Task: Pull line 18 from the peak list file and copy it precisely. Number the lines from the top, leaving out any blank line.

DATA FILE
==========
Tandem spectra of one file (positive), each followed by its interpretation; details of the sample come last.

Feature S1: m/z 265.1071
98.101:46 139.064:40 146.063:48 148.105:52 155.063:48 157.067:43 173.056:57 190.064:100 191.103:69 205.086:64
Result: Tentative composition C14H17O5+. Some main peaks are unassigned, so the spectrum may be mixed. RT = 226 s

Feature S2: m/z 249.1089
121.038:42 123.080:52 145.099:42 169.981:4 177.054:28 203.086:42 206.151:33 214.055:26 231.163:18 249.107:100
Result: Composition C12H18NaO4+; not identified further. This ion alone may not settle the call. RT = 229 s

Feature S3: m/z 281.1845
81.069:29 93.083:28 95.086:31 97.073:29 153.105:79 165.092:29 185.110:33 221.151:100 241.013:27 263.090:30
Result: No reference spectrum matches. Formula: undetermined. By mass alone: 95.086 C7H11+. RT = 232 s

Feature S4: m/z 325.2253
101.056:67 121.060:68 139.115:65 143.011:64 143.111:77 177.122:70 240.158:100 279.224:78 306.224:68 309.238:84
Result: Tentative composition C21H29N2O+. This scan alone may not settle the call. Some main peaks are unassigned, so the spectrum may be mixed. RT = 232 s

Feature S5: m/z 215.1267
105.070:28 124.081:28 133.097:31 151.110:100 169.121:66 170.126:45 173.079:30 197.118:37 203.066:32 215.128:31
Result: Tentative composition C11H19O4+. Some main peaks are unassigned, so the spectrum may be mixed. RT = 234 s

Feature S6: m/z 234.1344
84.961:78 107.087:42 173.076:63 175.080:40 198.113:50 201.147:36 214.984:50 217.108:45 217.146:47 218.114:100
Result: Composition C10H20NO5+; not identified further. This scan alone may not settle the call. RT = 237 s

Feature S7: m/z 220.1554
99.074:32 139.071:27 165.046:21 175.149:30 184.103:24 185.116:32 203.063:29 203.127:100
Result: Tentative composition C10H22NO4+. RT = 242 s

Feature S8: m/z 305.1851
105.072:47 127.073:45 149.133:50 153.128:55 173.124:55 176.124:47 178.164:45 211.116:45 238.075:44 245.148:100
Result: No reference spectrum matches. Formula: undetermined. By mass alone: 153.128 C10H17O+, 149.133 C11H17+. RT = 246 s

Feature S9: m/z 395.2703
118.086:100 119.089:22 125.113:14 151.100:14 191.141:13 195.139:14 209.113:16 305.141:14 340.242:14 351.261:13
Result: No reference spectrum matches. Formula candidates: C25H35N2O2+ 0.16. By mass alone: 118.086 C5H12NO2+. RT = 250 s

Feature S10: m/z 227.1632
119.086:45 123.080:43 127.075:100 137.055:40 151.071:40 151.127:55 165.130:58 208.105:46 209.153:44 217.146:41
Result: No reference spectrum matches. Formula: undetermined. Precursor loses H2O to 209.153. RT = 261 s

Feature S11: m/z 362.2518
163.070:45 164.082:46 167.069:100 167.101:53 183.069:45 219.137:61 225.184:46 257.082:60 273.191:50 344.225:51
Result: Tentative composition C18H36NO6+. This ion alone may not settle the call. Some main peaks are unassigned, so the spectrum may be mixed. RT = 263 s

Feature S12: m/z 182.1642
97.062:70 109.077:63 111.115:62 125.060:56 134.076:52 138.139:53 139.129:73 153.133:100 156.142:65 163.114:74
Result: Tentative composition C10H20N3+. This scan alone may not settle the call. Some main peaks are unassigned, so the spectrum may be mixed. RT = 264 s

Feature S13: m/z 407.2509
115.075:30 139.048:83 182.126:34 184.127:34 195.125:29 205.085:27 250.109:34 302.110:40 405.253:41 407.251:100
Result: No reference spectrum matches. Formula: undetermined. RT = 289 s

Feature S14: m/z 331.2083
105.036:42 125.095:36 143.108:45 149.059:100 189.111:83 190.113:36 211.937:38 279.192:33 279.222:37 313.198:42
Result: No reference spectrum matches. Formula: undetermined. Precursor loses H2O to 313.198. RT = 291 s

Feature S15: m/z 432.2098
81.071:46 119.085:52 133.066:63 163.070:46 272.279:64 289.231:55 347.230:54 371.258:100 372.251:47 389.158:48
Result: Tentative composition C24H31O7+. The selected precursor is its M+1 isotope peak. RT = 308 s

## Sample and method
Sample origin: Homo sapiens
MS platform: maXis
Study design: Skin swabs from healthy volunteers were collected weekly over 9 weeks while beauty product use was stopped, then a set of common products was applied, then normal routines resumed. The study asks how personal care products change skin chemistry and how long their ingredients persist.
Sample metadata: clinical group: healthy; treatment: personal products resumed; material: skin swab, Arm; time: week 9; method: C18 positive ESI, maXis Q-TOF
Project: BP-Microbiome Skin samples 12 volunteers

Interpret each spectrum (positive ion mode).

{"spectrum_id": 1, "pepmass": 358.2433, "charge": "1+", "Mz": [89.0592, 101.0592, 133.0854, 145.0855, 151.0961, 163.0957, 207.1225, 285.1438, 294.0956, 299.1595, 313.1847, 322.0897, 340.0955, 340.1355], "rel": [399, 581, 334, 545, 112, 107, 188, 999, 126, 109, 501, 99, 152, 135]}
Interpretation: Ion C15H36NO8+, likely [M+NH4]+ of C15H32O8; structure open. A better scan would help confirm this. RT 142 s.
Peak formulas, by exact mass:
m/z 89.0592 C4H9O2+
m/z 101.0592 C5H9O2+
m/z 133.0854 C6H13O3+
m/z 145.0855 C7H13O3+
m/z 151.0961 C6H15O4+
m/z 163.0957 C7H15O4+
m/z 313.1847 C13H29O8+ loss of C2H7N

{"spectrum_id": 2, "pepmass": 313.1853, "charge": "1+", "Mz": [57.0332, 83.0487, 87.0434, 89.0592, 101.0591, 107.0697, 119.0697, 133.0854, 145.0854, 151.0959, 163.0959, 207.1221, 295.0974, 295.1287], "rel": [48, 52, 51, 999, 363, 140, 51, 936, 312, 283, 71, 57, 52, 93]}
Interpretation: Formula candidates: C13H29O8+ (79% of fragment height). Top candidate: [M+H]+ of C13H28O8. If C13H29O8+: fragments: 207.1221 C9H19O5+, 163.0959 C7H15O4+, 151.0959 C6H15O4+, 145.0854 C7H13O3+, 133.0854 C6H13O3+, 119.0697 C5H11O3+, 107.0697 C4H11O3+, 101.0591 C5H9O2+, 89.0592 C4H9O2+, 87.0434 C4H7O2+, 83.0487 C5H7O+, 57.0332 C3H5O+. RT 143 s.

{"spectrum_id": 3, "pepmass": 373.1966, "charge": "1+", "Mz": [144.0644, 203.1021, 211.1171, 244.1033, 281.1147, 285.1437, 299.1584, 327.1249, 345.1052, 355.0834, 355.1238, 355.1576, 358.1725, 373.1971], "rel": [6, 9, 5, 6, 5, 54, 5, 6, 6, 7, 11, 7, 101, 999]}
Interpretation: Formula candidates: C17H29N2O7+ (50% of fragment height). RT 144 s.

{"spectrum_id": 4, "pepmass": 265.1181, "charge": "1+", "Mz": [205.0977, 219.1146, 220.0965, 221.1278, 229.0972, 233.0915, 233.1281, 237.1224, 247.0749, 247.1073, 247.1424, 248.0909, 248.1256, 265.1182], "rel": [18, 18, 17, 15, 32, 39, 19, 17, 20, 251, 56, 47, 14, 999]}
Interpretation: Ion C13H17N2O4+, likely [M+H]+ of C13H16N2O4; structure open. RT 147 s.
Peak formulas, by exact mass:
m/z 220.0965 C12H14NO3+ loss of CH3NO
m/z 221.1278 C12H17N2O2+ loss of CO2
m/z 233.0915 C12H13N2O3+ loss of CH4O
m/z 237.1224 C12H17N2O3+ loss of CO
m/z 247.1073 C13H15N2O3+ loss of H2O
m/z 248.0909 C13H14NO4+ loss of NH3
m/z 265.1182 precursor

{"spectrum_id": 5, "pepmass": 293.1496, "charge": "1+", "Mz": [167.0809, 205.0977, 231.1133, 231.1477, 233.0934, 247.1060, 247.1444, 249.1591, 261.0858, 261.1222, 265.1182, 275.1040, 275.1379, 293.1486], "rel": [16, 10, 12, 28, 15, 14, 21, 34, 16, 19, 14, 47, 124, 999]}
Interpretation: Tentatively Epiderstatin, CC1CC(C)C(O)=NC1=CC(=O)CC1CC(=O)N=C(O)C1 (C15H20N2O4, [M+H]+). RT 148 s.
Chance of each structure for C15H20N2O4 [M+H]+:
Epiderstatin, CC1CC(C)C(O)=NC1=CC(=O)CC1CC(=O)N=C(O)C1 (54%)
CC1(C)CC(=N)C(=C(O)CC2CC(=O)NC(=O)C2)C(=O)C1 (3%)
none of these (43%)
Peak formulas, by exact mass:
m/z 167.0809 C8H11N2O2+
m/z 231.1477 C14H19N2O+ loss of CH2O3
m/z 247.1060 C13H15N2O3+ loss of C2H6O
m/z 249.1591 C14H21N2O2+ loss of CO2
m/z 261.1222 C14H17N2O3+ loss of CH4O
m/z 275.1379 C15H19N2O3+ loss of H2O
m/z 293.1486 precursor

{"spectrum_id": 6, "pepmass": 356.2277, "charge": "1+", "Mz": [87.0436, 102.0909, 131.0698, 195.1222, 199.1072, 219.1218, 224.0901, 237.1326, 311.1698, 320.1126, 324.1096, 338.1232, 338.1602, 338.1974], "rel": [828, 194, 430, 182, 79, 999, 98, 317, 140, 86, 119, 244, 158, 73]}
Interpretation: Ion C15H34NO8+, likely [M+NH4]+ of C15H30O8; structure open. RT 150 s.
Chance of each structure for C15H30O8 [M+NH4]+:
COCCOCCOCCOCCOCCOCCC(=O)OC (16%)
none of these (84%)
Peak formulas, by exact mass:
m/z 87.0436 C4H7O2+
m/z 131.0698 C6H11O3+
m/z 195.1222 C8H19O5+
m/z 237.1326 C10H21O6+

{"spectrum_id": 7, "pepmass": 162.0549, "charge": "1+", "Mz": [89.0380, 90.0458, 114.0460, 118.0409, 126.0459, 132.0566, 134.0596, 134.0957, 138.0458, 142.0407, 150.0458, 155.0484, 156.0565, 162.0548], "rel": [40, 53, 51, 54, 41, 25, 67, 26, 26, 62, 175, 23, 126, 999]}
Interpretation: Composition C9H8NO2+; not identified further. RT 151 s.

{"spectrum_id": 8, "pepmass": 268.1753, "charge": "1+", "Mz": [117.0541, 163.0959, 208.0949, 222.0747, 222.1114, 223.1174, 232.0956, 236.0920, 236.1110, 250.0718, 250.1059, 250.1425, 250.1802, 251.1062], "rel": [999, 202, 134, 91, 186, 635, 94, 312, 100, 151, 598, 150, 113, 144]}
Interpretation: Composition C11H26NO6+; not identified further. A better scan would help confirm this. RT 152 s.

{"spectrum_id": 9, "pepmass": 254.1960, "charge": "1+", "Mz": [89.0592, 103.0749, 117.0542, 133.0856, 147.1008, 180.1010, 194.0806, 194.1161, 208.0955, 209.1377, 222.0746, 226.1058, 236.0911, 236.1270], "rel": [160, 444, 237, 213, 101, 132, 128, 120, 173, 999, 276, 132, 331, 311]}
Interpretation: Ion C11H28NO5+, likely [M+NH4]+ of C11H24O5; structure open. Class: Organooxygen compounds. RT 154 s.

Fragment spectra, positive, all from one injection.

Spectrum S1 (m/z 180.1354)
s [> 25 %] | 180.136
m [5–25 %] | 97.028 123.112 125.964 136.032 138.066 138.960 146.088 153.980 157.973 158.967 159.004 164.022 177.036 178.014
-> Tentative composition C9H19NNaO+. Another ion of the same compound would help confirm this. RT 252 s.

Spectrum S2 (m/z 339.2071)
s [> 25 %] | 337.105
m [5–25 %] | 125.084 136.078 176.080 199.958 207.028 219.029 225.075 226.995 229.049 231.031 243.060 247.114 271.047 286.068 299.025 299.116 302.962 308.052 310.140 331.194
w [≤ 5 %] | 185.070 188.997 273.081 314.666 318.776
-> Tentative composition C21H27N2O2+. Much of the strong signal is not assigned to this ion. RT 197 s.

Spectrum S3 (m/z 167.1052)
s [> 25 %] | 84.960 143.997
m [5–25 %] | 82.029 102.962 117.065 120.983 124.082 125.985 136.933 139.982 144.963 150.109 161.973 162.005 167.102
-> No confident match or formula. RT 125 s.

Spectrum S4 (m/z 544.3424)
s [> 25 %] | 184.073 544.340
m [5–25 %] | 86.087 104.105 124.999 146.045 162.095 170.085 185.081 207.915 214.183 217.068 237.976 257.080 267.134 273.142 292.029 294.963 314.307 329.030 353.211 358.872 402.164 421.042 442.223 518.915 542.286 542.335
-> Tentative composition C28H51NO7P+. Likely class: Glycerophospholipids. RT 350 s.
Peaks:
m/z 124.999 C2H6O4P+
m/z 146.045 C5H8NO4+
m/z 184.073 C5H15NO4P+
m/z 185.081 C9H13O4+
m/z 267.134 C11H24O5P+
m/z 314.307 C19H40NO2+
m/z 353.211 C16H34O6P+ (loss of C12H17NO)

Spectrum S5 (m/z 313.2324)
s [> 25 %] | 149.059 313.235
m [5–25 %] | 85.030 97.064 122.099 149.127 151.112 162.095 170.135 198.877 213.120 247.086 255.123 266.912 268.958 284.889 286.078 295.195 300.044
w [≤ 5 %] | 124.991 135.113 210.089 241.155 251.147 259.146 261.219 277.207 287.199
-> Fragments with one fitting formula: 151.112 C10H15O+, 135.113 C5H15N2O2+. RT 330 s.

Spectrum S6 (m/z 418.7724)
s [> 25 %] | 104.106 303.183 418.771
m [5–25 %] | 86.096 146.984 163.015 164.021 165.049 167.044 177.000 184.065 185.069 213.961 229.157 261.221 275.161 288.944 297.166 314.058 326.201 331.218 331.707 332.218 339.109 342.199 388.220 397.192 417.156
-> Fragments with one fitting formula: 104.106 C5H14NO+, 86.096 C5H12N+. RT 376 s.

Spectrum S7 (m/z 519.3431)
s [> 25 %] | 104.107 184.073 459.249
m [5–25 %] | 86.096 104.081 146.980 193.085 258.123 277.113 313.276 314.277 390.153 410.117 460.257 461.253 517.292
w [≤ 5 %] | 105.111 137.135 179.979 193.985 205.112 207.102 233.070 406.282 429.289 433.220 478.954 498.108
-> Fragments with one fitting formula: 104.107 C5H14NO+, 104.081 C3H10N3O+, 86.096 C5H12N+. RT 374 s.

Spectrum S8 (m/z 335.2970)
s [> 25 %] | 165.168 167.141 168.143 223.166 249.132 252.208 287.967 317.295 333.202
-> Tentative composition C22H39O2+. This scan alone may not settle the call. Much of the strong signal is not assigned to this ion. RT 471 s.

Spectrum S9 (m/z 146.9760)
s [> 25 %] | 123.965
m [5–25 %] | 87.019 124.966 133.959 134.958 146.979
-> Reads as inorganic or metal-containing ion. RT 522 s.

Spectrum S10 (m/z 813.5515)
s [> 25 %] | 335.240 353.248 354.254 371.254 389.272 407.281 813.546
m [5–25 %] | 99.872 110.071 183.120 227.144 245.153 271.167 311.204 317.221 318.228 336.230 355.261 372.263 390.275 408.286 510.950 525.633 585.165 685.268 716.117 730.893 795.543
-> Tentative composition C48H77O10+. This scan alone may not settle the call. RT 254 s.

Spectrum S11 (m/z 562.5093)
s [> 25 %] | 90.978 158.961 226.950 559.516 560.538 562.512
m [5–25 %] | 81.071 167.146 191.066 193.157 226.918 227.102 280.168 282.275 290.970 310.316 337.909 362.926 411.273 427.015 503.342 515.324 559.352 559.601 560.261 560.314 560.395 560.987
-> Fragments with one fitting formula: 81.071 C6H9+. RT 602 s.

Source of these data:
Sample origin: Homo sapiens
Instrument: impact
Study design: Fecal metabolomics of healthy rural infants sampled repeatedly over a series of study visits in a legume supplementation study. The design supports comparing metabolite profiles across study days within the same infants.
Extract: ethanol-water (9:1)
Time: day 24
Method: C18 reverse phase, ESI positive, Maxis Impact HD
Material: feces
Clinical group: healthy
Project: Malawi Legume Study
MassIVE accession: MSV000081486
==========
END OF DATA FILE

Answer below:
84.961:78 107.087:42 173.076:63 175.080:40 198.113:50 201.147:36 214.984:50 217.108:45 217.146:47 218.114:100